The Unhoneymooners

Page 10

For me, this slice of heaven will include the spa, zip-lining, snorkeling, and every manner of adventure I can find—including adventures of the alcoholic variety. If Ethan’s idea of a perfect vacation is brooding, complaining, and sighing exasperatedly, he can surely do that anywhere he wants, but I don’t have to endure it.

I quickly check my email and see a new one from Hamilton. The offer is . . . well, suffice it to say I don’t need to look through anything else to know I’ll take it. They could tell me my desk was perched on the lip of a volcano, and I would accept in a heartbeat for this kind of money.

Pulling out my iPad, I digitally sign everything and send it off.

Practically vibrating, I thumb through the list of hotel activities and decide that the first order of business is a celebratory facial and body scrub down at the spa. Solo. I don’t think Ethan is much of a pampering type, but the worst thing would be to have him lift a cooling cucumber slice off my eyelid and glare down at me while I’m lounging in a robe.

“Ethan,” I call, “what are you up to this afternoon?”

In the answering silence, I sense his panic that I might be requesting his company.

“I’m not asking because I want to hang,” I add quickly.

He hesitates again, and when he finally answers, his voice comes out tinny, like he’s actually climbed into the closet. “Thank God.”

Well. “I’m probably going to head down to the spa.”

“Do whatever you want. Just don’t use all the massage credits,” he tacks on.

I scowl, even though he can’t see me. “How many times do you think I’m going to get rubbed down in a single afternoon?”

“I’d rather not contemplate.”

I flip the bird in his general direction, consult the directory to confirm that the spa has showers I can use, grab my key card, and leave Ethan to his surly unpacking.

• • •

GUILT EDGES IN A TINY bit when I am being pampered and indulged for nearly three hours using Ami’s name. My face is exfoliated, massaged, and moisturized. My body is covered in clay, scrubbed until I’m red and tingly all over, and then covered with warm eucalyptus towels.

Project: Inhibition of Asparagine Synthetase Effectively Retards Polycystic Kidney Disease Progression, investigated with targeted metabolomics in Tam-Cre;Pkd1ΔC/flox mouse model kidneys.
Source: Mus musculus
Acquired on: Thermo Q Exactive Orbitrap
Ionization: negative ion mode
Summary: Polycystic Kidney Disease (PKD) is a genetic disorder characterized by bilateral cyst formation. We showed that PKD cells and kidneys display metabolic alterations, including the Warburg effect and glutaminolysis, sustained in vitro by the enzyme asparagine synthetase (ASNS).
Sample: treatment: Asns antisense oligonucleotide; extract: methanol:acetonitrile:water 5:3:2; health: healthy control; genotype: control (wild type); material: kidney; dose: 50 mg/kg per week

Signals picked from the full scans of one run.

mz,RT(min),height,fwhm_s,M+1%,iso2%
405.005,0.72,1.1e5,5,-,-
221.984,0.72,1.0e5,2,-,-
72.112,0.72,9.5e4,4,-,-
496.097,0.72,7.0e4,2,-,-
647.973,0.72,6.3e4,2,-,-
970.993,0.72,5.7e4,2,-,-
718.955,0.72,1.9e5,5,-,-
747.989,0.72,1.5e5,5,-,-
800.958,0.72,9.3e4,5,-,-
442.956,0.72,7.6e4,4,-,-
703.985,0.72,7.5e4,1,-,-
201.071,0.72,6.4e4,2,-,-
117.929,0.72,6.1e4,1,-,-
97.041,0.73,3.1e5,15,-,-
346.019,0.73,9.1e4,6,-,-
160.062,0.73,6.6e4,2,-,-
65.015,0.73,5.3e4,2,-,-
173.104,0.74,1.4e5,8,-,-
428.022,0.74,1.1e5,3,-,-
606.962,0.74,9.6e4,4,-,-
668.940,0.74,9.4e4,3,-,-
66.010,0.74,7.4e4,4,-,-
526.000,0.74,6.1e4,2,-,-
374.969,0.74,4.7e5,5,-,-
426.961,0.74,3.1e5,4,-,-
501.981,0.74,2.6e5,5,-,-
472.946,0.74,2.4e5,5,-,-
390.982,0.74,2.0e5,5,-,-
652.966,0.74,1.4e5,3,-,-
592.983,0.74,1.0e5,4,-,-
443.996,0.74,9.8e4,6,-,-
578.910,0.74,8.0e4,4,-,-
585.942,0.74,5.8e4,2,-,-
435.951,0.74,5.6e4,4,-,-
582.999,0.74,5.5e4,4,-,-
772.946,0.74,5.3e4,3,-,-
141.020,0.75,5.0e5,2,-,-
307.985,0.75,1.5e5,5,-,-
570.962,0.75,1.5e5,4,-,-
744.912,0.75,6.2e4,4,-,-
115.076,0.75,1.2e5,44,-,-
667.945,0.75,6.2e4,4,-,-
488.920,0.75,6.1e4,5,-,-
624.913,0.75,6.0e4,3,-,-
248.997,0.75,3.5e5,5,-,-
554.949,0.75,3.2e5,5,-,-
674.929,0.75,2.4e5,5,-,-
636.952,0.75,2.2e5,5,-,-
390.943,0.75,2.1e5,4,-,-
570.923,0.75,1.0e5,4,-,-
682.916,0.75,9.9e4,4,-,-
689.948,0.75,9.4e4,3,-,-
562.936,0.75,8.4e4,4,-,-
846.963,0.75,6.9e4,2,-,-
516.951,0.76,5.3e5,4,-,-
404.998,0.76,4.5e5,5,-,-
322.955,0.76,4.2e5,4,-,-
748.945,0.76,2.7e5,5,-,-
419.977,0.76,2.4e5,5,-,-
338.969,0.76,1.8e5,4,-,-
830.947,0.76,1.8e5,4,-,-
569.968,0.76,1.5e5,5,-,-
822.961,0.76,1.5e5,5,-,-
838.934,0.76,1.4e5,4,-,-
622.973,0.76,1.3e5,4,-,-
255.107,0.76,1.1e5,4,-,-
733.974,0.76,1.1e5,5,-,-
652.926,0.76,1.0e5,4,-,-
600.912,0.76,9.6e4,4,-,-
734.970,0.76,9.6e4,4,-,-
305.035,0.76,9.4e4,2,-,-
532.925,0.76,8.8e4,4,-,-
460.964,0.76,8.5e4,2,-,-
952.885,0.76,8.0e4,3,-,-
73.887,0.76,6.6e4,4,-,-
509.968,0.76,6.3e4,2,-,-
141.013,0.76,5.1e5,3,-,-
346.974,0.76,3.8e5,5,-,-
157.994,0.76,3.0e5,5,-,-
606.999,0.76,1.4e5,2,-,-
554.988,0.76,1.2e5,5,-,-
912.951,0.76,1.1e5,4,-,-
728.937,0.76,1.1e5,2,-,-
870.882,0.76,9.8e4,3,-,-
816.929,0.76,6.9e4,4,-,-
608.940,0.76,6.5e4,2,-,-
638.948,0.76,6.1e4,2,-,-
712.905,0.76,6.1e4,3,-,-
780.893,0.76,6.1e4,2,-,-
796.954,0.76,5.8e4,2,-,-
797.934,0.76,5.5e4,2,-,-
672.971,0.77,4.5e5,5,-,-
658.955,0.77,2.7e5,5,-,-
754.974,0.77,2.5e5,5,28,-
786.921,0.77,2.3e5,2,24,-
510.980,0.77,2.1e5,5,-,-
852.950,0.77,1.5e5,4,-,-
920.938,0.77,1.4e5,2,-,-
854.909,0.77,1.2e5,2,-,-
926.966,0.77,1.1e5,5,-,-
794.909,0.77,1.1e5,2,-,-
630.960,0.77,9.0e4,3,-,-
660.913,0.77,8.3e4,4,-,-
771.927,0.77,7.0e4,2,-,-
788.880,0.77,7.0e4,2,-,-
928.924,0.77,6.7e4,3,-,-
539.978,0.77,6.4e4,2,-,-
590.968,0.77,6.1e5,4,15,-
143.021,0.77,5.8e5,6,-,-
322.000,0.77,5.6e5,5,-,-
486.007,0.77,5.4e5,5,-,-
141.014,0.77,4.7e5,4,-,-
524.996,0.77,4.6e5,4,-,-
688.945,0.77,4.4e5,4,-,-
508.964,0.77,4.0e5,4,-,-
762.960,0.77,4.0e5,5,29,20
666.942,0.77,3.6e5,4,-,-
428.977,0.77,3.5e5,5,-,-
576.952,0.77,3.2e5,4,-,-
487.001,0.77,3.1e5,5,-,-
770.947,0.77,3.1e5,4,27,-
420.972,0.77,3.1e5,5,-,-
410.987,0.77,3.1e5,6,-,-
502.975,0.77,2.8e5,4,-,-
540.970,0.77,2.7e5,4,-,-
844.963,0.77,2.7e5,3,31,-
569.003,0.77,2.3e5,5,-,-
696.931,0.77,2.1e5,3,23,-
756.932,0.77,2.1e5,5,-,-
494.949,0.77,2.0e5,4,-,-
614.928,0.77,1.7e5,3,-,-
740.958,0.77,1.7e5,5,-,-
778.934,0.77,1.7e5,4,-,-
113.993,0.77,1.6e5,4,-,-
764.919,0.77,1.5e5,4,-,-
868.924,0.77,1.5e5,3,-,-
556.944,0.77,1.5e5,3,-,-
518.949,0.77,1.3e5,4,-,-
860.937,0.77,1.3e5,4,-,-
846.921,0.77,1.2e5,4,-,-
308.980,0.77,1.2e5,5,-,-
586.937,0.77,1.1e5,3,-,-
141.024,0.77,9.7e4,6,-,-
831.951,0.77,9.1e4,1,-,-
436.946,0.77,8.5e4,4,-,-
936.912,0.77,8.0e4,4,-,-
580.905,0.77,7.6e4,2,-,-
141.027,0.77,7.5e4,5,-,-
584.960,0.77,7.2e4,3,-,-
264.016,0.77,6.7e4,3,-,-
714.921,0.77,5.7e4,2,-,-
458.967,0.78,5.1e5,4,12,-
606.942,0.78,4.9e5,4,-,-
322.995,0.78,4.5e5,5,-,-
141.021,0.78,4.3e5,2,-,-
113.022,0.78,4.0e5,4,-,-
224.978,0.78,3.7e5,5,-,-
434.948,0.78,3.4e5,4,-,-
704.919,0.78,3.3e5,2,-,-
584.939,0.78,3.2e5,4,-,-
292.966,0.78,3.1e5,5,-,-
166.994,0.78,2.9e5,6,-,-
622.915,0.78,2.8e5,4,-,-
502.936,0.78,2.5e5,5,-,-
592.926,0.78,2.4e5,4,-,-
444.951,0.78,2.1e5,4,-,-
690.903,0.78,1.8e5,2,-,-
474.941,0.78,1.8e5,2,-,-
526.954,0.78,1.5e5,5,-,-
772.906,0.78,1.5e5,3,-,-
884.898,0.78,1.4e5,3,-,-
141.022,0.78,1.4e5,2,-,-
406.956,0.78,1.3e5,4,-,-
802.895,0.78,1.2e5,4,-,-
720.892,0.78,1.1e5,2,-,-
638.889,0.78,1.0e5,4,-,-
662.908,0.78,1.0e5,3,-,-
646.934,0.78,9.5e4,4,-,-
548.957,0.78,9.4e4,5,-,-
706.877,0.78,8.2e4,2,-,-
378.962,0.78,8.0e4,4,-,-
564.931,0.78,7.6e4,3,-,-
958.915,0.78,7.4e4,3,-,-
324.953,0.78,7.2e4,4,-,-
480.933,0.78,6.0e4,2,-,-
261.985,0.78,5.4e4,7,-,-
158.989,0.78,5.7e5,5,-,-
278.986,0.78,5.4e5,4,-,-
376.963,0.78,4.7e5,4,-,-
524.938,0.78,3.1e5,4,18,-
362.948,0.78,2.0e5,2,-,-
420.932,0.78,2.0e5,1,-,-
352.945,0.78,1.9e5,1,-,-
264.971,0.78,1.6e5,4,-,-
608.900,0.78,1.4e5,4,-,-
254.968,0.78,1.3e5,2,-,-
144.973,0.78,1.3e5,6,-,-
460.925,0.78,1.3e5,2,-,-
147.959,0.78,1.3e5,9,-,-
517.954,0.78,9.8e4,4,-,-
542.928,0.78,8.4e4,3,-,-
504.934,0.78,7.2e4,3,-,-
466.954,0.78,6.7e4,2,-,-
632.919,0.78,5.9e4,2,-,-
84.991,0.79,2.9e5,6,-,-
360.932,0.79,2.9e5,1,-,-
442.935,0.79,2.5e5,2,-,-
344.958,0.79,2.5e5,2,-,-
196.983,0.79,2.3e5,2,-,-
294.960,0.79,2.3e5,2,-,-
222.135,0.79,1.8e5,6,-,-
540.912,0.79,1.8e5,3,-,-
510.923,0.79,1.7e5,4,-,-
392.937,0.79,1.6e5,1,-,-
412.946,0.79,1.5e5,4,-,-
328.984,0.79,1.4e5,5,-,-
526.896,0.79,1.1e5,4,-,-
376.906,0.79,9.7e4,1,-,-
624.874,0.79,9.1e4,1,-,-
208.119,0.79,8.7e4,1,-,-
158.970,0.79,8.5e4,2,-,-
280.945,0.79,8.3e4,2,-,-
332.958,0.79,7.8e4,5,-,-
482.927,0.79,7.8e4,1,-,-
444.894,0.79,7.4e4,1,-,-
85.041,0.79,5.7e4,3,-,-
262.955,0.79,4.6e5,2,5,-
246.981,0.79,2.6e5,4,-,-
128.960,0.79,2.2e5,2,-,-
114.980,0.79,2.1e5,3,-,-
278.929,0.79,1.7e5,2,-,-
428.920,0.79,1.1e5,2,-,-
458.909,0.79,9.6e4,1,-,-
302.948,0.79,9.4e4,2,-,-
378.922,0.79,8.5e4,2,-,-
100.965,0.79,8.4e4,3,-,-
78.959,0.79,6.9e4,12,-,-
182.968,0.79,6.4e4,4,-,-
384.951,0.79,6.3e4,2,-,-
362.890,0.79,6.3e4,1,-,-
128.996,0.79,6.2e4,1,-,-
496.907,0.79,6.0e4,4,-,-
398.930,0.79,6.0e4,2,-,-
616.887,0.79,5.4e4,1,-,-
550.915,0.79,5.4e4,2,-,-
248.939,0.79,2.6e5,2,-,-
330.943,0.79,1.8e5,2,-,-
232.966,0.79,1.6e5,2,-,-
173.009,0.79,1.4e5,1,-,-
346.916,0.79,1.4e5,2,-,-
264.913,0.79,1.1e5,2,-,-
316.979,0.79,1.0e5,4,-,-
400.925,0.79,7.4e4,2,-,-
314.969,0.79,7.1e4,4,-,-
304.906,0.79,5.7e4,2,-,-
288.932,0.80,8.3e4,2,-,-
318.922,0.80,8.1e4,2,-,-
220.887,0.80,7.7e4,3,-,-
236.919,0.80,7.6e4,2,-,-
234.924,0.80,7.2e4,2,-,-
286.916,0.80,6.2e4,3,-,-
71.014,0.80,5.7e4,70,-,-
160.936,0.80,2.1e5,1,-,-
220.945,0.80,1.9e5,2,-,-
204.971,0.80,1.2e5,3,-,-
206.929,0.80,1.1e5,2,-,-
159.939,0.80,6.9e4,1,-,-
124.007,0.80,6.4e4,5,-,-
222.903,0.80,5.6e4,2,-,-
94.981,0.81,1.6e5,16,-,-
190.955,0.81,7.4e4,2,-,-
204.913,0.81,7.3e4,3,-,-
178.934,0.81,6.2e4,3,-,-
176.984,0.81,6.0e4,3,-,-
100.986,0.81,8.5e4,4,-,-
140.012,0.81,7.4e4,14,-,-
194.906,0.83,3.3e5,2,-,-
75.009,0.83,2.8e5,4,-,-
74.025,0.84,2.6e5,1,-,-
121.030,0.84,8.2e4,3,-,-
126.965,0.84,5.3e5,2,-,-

I make a silent promise to put aside money from each paycheck for a while so that I can send my sister to a lavish spa back home when she no longer feels “like a freshly reanimated corpse.” It may not be Maui, but any little bit I can pay her back for this, I’m committed to do. All I have to do this entire week is tip the staff; it seems so preposterous. This type of blissful, transcendent spa experience isn’t for me. I’m the one who gets a fungal infection from a pedicure in the Cities and a bikini wax burn at a spa in Duluth.

Limp as a jellyfish all over and drunk on endorphins, I look up at my therapist. “That was . . . amazing. If I ever win the lottery, I’m going to move here and pay you to do that every day.”

She probably hears that daily, but she laughs like I am exceedingly clever. “I’m glad you enjoyed yourself.”

Enjoyed myself is an understatement. Not only was it dreamy, but it was a full three hours away from Ethan.

I’m led back to the lounge, where I’m told to take as much time as I want. Diving into the plush couch, I pull my phone from the pocket of my robe. I’m unsurprised to see messages from my mom (Tell your dad to bring us some toilet paper and Gatorade), my sister (Tell mom to go hooooome), Diego (Is this punishment for making fun of Natalia’s terrible bleach job? I’d say I’m sorry but I’ve seen mops with fewer split ends), and Jules (Do you care if I stay at your place while you’re gone? This thing is like the plague and I might have to burn down my apartment).

Too tired and blissed out to deal with any of it now, I pick up a well-loved copy of Us Weekly. But not even celebrity gossip or the latest Bachelor drama can keep me awake, and I feel my eyelids closing under the weight of happy exhaustion.

“Ms. Torres?”

“Hmm?” I hum, groggy.

“Ms. Torres, is that you?” Eyes bolting open, I nearly overturn the cucumber water I’ve got precariously perched on my chest. When I sit, I look up and nearly all I see is an enormous white mustache.

And oh. I know this mustache; I first met this mustache at a highly important interview. I remember at the time thinking, Wow, a Sam Elliott doppelgänger is the CEO here at Hamilton Biosciences! Who knew?

My eyes move up. Yes, the Sam Elliott doppelgänger—Charles Hamilton, my new boss’s boss—is right in front of me at the Spa Grande in Maui.

Wait . . . what?

“Mr. Hamilton! Hi!”

“I thought that was you.” He looks tanner than when I saw him a few weeks ago, his white hair a touch longer, and he definitely wasn’t wearing a fluffy white robe and slippers.

He crosses the room, arms outstretched for a hug.